Striding through cynicism and hopelessness to honestly confront the age old problem of humanity's penchant for self-destruction, 2017's Wonder Woman is a wonder indeed. The philosophical conflict between strong-arm tactics and the hazards of people allowed to be free is the standard underlying story for superhero movies ever since The Dark Knight explored the idea so effectively. Wonder Woman is the first superhero film since The Dark Knight to make that struggle feel like a personal, artistic expression. There's a lot of talent at work in the film, but the lion's share of the credit must go to Patty Jenkins who, if Warner Brothers knows what's good for them, ought to be put in charge of the DCCU from now on.
I was one of the few people who thought the trailers for Wonder Woman didn't look very good. I noticed Chris Pine had a lot more lines in the trailers and they were leaning more on his charm, which made sense, I thought, since Gal Gadot was so bland in Batman v Superman. When I saw the movie, I saw that my impression was both right and wrong. The movie does lean more on Chris Pine and Gal Gadot is bland. But you know who else is bland? Arnold Schwarzenegger.
Gal Gadot is this generation's Arnold Schwarzenegger.
People have compared Wonder Woman to The Dirty Dozen and there's some truth in that but for me the apt comparison is to Terminator 2. The reason Schwarzenegger was never enough to make any further sequels in the Terminator franchise work is because Linda Hamilton and Edward Furlong were essential to the film and essential to what made Schwarzenegger's "innocent android figuring out human nature" work. Linda Hamilton in particular gives the necessary contrast of a human being who's been psychically beaten and tempered by the violence of a human world. Chris Pine doesn't give quite so raw a performance but he does give a very good one--he's charming and he's had experiences that make him reluctant to trust Diana's guileless commitment to doing the right thing.
There is some of the fish-out-of-water, innocent lamb with regular guy dynamic at work here, despite the fact that Diana has studied many books on sex (by the way, if you want a much worldier woman in a period comic book series, you should've watched Peggy Carter). There's the perspective that Diana being so inexperienced plays into a patriarchal sexual dynamic that isn't alleviated by the fact that she has superpowers since such things are so divorced from reality. On the other hand, there's a cynicism in this perspective, too, for saying that innocence has no value. That's a big part of the film's point, that Diana is a reorienting influence on Steve (Chris Pine). That neither character has all the maturity cards is to the film's credit, it's not a flaw or anti-feminist.
It's also not anti-feminist to talk about Gadot's beauty and physical performance, which is as crucial as Schwarzenegger's physicality. Jenkins knew this in making the film and delivered great work from the material she was given. When Steve wakes up on the Themyscira beach, we get these enormous close-ups of Gadot's beautiful face peering at him (us) curiously. It feels intrusive and starts to feel oddly good. The cinematography and makeup seem calculated to soften Gadot's features a great deal which becomes a stimulating paradox in the suddenness of her action scenes. Her performance has a bit more ham than in Batman v Superman--the right amount for how Jenkins uses her--her grins and head tilts are subtly strange and I always felt like I didn't get enough time to study her reaction before the camera went back to Pine. It all adds up to create maybe the best example of a goddess put to film that I've seen.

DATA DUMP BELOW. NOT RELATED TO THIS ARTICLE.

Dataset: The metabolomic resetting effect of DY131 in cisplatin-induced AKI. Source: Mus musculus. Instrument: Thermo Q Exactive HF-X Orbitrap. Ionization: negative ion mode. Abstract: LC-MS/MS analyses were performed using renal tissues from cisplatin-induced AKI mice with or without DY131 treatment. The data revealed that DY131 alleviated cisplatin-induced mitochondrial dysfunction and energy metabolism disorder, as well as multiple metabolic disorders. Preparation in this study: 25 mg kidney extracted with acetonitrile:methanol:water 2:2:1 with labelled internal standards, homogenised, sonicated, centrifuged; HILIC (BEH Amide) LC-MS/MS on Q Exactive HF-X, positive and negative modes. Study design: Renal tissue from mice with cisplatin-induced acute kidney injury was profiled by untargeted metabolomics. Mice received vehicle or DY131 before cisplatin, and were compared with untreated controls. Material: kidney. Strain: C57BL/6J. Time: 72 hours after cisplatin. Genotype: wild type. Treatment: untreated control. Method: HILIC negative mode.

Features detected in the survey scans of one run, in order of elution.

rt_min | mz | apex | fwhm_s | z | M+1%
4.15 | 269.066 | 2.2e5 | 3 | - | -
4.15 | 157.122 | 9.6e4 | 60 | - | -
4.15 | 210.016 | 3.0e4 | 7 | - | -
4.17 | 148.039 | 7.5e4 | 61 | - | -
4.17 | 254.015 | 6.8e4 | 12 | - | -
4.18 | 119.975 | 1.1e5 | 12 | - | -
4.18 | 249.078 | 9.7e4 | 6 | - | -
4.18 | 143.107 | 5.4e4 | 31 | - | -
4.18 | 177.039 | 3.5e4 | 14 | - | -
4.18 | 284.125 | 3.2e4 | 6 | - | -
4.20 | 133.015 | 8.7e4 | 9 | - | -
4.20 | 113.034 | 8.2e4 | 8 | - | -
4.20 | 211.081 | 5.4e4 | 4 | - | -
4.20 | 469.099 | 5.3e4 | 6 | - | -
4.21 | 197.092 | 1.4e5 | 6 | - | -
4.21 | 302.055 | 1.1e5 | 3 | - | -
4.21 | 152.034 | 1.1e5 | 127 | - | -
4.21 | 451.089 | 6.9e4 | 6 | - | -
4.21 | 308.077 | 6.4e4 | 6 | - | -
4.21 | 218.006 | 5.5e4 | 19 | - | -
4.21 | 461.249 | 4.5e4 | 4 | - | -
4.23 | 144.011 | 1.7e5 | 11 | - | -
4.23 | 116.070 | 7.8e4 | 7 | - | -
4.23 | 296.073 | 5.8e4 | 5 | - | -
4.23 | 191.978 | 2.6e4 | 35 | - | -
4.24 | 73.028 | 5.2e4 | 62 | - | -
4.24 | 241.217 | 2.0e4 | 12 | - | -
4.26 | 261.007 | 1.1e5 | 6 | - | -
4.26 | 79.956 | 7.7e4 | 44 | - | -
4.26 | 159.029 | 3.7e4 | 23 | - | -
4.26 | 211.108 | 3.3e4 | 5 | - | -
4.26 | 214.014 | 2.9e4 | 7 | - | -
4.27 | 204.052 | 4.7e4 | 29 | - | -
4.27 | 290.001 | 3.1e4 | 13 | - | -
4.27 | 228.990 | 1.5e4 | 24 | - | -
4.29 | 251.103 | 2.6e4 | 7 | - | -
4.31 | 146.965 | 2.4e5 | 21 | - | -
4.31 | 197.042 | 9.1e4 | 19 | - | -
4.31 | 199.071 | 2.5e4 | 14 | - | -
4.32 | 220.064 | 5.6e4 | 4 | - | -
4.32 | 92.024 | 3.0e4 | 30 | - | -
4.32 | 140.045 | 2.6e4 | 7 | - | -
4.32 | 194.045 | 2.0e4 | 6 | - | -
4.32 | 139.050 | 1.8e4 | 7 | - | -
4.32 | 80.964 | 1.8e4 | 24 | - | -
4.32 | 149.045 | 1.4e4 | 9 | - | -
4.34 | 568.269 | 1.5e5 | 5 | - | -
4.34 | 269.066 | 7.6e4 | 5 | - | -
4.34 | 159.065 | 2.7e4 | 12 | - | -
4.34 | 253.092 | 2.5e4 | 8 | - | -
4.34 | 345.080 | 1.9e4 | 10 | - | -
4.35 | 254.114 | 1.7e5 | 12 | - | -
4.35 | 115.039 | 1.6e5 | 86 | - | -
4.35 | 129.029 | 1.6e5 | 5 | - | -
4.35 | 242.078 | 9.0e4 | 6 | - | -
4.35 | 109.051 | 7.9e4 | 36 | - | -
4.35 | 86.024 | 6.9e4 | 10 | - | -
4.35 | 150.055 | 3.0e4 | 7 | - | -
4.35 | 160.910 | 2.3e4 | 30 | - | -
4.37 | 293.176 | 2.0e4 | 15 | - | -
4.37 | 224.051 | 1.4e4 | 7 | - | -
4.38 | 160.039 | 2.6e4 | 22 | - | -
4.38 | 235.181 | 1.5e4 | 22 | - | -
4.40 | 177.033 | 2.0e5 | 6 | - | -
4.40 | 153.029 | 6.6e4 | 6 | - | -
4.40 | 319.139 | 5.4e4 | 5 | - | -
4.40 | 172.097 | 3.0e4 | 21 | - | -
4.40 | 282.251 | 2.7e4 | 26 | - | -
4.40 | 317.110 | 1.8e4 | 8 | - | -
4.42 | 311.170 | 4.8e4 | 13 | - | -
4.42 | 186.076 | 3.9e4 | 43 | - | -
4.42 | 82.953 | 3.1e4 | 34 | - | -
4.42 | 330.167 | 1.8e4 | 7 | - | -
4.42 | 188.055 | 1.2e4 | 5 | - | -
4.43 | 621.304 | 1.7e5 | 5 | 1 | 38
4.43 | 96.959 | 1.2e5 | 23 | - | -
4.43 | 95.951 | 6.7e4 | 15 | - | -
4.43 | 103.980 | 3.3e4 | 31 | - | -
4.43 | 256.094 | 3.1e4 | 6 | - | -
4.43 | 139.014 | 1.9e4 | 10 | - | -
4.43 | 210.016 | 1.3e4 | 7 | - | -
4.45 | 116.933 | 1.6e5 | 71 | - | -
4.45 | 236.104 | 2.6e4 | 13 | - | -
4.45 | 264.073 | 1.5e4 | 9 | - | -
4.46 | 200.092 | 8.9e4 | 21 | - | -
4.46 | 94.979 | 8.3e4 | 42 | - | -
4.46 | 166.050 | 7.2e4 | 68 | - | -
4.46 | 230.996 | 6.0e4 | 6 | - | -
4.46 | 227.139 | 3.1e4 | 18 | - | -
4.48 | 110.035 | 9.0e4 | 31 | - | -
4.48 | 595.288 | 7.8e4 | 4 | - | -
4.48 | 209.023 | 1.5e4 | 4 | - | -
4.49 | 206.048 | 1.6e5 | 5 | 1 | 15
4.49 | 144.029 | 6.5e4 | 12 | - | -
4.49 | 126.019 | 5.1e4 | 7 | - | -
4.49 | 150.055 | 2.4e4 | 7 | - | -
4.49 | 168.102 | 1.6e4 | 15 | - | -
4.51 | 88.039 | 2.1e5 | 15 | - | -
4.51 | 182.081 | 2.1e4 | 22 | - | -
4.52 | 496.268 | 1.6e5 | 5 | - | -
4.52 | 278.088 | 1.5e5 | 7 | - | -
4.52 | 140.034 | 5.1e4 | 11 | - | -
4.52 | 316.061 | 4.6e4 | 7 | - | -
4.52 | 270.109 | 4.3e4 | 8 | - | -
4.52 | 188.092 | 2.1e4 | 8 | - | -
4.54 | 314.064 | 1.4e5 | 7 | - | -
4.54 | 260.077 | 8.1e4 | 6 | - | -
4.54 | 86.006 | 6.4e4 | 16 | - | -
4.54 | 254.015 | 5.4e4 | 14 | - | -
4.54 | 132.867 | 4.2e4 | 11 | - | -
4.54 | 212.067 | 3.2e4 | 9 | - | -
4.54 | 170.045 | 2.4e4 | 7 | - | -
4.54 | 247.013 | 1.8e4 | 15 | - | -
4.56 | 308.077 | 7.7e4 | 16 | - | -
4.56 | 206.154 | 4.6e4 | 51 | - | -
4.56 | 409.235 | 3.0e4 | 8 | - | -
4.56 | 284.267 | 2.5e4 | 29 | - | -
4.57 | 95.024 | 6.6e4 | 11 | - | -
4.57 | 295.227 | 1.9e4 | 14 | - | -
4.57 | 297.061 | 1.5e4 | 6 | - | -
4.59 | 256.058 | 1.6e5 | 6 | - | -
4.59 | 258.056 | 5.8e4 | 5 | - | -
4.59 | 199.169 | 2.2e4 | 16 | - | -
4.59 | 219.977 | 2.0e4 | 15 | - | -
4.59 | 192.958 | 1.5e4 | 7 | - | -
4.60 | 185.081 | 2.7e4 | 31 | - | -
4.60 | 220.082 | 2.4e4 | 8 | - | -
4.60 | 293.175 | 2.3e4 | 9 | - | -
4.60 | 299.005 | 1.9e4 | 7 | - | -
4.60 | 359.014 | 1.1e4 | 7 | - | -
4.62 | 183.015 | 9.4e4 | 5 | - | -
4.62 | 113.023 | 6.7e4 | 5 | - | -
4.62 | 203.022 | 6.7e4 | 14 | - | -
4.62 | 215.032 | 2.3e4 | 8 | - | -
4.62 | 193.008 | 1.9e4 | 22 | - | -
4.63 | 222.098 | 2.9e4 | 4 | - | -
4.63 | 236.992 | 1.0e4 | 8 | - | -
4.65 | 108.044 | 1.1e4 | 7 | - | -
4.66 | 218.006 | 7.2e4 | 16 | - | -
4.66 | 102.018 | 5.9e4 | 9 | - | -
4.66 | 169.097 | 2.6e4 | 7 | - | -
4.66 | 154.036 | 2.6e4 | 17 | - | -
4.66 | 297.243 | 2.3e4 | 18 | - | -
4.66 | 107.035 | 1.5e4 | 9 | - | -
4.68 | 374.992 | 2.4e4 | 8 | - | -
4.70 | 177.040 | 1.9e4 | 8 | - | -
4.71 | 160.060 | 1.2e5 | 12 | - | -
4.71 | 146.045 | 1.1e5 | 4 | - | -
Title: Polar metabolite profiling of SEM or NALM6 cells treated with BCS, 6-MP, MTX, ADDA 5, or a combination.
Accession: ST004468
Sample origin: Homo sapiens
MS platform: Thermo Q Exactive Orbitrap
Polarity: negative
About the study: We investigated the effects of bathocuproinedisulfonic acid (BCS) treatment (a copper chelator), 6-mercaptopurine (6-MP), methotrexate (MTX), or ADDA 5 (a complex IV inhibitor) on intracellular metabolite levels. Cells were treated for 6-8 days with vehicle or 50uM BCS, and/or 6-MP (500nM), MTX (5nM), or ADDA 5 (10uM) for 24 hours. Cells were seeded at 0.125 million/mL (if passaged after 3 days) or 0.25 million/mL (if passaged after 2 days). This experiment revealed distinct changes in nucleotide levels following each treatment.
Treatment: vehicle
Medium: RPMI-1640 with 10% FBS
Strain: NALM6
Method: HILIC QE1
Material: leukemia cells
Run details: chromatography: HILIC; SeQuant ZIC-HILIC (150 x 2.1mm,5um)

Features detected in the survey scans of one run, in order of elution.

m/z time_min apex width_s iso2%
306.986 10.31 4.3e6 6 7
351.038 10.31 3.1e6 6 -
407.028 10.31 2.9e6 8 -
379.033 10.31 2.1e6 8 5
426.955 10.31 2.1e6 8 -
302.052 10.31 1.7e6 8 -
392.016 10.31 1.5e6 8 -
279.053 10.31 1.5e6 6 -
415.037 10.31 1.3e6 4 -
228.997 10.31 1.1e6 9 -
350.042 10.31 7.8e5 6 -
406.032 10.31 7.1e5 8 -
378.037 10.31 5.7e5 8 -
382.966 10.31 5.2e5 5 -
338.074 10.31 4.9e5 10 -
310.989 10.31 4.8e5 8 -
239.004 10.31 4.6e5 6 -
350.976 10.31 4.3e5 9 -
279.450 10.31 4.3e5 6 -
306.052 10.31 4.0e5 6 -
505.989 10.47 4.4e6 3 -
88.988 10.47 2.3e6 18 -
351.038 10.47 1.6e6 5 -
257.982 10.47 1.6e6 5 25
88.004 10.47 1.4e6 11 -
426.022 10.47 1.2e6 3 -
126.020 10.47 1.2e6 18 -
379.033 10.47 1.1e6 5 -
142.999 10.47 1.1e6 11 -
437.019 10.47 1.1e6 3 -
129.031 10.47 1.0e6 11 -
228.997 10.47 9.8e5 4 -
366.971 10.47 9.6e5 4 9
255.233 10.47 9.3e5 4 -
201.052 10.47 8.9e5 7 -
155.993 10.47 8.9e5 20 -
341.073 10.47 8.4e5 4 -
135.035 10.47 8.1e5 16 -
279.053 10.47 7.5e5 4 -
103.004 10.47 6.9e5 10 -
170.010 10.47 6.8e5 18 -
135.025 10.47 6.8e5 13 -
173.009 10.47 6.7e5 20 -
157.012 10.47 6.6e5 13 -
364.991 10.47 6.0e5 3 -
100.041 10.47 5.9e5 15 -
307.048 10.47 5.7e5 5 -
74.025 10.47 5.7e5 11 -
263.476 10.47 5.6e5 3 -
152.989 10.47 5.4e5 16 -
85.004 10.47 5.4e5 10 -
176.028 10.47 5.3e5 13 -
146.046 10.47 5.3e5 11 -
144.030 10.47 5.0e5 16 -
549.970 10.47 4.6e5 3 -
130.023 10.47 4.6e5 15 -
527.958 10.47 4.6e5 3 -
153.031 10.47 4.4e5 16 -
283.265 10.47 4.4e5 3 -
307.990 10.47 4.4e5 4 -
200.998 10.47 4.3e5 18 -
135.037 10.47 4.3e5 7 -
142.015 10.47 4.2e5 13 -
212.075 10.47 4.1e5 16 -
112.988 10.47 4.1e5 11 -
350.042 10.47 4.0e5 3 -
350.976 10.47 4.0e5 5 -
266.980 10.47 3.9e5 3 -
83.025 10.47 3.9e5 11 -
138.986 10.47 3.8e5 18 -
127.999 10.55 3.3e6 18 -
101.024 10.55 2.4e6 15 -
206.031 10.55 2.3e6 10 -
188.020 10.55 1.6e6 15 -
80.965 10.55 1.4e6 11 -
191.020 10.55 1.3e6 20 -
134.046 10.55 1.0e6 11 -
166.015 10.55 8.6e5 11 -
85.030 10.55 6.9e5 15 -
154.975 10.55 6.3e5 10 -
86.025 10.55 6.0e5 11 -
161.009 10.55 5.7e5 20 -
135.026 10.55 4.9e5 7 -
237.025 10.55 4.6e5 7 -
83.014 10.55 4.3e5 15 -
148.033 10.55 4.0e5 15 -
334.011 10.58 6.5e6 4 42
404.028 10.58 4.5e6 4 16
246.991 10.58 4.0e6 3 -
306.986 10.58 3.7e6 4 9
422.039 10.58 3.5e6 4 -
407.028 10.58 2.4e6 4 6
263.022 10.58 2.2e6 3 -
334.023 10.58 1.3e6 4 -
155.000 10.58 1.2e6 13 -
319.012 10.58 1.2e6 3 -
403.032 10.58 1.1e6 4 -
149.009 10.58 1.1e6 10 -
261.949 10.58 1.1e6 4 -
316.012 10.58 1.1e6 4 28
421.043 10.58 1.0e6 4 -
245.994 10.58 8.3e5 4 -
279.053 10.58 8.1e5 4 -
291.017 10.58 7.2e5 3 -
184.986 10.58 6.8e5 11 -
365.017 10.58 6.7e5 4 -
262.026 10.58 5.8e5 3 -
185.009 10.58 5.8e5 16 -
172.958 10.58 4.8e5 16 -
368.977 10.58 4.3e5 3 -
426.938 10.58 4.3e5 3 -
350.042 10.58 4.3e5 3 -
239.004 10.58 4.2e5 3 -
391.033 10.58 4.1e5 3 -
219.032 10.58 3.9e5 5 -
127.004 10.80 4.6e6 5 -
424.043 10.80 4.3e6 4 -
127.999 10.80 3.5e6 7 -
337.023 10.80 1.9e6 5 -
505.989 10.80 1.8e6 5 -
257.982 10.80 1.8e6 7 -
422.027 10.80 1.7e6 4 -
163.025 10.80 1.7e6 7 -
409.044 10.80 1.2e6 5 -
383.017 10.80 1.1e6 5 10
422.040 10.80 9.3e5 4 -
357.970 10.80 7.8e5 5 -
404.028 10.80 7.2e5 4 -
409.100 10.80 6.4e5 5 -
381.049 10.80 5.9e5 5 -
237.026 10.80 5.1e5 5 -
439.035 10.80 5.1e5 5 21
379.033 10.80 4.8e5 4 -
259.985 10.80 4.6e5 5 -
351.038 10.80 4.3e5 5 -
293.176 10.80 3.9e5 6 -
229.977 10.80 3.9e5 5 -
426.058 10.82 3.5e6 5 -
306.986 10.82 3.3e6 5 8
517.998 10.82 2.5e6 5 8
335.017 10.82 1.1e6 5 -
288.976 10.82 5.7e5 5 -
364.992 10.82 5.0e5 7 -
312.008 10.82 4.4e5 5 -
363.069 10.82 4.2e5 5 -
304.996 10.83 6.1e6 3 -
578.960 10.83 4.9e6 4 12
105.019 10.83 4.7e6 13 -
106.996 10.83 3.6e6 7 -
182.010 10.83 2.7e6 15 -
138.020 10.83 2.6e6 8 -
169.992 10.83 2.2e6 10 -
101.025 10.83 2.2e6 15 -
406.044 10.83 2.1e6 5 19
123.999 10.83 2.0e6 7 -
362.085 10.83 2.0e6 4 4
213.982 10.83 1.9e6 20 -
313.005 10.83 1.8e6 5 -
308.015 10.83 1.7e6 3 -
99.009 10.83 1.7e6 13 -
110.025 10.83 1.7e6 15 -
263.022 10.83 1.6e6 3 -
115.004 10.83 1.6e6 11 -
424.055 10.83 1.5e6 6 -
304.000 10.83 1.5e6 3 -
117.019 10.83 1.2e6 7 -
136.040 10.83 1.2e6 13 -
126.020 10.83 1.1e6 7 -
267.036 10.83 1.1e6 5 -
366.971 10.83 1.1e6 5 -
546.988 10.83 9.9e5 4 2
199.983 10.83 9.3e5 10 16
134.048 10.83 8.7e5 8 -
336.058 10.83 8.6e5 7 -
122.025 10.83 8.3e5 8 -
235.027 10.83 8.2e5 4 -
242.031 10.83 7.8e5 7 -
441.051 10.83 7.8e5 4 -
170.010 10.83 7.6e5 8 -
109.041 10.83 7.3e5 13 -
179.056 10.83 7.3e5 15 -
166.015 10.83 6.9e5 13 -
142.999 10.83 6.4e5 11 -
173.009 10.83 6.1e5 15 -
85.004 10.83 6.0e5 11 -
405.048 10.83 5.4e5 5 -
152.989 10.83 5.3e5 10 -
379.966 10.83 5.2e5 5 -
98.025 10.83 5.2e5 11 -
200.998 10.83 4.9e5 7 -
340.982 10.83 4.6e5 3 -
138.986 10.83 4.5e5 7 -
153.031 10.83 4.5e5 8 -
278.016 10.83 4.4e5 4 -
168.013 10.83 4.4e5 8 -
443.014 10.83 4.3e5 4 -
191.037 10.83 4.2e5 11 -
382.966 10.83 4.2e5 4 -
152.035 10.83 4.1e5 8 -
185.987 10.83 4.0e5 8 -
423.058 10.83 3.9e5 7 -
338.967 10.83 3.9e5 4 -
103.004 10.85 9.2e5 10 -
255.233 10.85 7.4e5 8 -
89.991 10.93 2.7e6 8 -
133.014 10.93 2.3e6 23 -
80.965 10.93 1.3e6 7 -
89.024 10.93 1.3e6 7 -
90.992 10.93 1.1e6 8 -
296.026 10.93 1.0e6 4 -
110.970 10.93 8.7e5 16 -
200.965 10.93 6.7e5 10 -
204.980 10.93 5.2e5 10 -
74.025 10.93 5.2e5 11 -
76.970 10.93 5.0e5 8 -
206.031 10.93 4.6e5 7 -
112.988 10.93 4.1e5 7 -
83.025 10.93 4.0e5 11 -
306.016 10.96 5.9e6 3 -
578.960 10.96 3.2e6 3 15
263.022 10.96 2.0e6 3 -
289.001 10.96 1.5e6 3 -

Alongside the effective otherworldliness of Diana, Jenkins ably and shrewdly assembles a group of rough edged humans with Steve's comrades at the pub whom he takes along for their journey into the horrors of World War I trenches. Jenkins gets away with a surprising amount of that horror even in this era of the "grimdark" comic book film, just enough to make Diana's walk across "No-Man's Land" (a thankfully understated joke) so heart-stoppingly beautiful.
I could point out flaws in the screenplay. The varying levels of knowledge and ignorance Diana has don't quite add up, the final philosophical arguments between characters don't quite fit into the catch-phrases they try to use, but Jenkins coordinates everything so beautifully there was never a moment I wasn't completely invested in what Diana and Steve were trying to do and I felt both of their perspectives. Jenkins delivers something that really feels like it touches on the function of an ideal for humanity when contrasted with horrible, messy reality. It's an amazing film.
Several supporting performances were good, among them Ewen Bremner and particularly David Thewlis were absolutely wonderful.